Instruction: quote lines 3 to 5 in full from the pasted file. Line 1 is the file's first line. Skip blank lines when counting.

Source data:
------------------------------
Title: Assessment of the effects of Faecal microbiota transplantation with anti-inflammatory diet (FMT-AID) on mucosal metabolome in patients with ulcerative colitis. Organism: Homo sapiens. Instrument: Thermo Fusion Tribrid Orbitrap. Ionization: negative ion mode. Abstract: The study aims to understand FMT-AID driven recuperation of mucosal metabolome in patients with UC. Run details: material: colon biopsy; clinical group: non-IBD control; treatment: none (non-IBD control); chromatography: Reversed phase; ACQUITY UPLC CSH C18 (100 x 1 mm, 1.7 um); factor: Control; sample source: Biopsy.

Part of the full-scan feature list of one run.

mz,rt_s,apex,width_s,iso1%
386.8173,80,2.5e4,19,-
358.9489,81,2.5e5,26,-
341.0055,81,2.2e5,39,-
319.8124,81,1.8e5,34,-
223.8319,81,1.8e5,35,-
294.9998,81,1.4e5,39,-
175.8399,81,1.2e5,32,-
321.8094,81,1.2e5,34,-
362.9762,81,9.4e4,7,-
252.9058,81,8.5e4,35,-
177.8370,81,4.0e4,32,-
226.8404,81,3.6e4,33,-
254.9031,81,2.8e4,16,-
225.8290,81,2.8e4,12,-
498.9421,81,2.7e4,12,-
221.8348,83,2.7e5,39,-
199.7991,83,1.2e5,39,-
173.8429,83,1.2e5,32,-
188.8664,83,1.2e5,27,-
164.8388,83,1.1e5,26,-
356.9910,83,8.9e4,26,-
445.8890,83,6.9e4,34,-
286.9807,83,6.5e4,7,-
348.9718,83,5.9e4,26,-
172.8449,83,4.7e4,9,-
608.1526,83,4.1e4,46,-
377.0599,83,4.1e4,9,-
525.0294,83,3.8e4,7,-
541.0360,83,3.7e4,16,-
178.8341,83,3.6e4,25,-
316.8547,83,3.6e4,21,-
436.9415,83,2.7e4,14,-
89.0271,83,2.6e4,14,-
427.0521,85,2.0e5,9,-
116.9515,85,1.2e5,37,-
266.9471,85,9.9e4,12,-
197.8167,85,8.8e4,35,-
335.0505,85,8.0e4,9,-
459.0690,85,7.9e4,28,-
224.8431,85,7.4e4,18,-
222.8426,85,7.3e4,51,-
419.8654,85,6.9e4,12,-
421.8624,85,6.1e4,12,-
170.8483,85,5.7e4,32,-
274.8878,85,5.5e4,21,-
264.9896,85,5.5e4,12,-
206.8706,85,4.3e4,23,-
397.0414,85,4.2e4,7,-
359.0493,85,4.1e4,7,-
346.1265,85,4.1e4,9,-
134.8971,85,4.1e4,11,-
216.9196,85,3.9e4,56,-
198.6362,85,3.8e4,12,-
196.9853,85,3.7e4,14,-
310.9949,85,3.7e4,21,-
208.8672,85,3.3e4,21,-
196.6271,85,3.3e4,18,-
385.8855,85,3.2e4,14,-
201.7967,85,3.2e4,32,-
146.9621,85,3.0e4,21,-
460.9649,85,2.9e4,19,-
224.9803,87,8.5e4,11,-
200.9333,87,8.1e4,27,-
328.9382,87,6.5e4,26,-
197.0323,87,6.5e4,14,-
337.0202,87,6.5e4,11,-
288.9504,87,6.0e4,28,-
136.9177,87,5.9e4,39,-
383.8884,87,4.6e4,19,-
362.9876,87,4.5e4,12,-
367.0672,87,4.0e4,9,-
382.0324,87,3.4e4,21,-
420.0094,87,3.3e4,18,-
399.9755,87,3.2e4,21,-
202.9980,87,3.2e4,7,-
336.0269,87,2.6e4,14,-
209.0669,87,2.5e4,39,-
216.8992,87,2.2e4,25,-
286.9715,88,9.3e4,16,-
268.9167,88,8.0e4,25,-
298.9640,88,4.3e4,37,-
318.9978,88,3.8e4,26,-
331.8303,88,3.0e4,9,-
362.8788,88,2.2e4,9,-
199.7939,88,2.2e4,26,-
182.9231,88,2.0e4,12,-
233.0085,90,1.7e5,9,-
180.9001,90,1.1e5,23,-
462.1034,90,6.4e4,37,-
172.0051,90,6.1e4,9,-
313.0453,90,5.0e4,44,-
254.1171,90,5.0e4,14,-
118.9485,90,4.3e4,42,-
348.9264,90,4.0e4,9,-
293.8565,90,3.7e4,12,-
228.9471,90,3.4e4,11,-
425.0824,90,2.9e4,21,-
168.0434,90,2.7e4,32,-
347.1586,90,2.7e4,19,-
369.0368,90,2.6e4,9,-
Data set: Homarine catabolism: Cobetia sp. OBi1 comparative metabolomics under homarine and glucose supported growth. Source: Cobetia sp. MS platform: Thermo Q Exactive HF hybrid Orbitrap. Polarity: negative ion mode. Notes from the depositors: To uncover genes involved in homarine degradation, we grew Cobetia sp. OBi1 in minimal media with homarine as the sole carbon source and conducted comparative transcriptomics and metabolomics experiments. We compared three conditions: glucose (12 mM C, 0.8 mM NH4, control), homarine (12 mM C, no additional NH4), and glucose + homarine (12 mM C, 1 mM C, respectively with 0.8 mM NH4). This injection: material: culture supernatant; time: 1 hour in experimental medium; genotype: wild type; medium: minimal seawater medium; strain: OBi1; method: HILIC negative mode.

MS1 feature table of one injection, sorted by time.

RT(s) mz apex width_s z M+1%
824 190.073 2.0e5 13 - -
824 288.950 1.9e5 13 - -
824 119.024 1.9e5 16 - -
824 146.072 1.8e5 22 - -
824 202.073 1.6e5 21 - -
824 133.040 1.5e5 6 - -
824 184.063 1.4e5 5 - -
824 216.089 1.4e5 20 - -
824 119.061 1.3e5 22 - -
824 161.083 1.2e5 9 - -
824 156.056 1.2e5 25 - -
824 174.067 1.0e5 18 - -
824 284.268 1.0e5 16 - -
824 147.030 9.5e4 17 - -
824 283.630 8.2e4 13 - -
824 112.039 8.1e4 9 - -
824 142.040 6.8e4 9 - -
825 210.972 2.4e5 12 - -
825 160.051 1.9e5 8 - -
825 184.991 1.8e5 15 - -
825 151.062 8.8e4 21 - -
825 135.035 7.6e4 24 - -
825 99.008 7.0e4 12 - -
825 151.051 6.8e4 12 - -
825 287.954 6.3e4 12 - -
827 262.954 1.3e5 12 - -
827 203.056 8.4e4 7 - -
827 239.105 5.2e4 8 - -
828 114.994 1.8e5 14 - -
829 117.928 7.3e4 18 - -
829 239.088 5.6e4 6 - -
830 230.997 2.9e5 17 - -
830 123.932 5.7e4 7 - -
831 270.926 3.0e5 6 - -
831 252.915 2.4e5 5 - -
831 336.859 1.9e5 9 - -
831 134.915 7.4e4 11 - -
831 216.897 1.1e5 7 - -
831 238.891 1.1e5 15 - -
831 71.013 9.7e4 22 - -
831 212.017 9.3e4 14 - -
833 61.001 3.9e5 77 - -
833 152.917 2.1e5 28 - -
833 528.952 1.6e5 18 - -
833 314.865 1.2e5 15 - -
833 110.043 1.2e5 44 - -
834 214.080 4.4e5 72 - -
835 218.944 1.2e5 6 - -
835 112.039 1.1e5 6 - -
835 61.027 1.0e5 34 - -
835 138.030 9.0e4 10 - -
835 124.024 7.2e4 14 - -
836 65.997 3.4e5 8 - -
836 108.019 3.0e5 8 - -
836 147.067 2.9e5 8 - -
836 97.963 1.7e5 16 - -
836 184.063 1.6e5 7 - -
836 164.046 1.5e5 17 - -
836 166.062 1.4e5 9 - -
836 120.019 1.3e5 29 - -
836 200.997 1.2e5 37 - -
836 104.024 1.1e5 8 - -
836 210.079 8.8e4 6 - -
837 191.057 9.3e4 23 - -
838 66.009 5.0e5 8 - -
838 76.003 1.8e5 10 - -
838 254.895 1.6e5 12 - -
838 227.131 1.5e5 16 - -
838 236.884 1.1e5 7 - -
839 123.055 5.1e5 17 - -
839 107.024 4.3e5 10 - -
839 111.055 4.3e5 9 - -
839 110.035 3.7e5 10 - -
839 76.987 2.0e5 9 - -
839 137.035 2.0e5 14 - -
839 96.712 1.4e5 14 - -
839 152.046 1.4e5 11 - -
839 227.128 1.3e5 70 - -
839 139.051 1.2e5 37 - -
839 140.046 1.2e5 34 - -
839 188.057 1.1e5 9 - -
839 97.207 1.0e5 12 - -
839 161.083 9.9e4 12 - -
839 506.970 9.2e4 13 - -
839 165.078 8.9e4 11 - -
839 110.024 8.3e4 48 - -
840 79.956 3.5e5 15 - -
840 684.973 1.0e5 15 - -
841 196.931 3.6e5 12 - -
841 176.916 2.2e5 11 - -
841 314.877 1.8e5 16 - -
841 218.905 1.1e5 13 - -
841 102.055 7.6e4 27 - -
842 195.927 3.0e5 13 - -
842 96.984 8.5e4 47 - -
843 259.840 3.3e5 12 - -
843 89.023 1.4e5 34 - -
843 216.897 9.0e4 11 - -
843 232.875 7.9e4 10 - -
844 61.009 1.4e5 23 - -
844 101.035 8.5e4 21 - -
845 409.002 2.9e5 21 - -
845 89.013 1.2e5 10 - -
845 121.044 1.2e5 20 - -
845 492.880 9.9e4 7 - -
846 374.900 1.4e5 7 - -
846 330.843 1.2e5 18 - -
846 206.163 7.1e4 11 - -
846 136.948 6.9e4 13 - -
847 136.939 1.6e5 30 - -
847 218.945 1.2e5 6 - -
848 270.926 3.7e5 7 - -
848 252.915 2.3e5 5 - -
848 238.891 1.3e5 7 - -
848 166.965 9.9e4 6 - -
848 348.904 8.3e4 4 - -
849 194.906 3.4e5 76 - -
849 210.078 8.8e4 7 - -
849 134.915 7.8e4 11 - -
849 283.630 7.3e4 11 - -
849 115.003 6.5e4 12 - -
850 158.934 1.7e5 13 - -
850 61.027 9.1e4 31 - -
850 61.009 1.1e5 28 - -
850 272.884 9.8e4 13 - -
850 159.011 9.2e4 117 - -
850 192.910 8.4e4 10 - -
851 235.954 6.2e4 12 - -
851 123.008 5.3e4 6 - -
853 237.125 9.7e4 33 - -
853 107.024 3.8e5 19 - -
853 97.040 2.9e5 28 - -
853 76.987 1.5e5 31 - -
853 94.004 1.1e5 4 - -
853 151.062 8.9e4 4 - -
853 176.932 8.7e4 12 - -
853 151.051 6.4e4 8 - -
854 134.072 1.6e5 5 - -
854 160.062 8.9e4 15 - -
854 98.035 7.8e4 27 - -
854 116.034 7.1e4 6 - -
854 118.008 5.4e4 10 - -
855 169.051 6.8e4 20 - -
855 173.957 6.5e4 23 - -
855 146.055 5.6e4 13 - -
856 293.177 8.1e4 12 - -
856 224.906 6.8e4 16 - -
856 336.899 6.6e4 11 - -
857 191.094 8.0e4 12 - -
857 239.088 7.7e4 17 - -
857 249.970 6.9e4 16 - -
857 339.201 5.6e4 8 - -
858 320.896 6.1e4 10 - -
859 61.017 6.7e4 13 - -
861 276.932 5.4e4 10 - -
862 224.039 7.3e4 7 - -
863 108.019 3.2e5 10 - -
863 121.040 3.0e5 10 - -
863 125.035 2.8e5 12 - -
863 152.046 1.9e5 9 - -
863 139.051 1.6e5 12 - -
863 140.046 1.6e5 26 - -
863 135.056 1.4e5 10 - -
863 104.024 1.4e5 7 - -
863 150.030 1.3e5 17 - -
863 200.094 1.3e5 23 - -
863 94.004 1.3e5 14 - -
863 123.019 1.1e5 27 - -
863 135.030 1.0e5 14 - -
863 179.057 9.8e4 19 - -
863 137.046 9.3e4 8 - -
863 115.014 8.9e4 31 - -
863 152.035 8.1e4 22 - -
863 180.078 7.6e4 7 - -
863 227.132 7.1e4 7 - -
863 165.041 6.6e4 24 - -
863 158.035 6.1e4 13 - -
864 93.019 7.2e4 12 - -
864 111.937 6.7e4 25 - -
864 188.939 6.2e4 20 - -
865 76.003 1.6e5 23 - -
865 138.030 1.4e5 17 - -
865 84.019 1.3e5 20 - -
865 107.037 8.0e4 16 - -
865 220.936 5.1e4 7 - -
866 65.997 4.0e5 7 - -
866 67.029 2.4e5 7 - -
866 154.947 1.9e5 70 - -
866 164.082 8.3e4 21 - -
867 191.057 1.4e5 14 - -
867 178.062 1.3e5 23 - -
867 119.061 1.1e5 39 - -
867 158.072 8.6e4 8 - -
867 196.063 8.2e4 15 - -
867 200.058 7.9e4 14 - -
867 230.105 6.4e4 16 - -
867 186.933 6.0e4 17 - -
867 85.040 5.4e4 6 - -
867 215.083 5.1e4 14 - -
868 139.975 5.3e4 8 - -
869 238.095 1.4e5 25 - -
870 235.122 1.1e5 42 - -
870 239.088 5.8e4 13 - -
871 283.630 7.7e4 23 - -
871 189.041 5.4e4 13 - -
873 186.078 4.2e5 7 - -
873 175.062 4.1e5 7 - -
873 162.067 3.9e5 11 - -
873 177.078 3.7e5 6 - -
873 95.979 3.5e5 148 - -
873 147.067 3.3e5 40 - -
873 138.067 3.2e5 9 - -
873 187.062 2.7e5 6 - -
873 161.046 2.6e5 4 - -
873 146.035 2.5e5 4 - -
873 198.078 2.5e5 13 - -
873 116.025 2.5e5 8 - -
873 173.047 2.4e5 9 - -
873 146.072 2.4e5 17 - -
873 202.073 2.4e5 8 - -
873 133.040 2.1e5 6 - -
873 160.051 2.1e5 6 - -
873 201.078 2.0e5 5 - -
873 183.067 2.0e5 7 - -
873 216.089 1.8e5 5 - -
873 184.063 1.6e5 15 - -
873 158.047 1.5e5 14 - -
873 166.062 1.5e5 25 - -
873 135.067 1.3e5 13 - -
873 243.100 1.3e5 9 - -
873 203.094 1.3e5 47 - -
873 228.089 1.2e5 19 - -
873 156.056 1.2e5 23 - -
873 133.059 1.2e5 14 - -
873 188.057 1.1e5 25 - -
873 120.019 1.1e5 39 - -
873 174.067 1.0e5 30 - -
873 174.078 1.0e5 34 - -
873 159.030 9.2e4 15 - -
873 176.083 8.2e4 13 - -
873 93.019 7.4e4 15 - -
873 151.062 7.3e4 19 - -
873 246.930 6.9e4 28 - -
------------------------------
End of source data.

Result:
mz,rt_s,apex,width_s,iso1%
386.8173,80,2.5e4,19,-
358.9489,81,2.5e5,26,-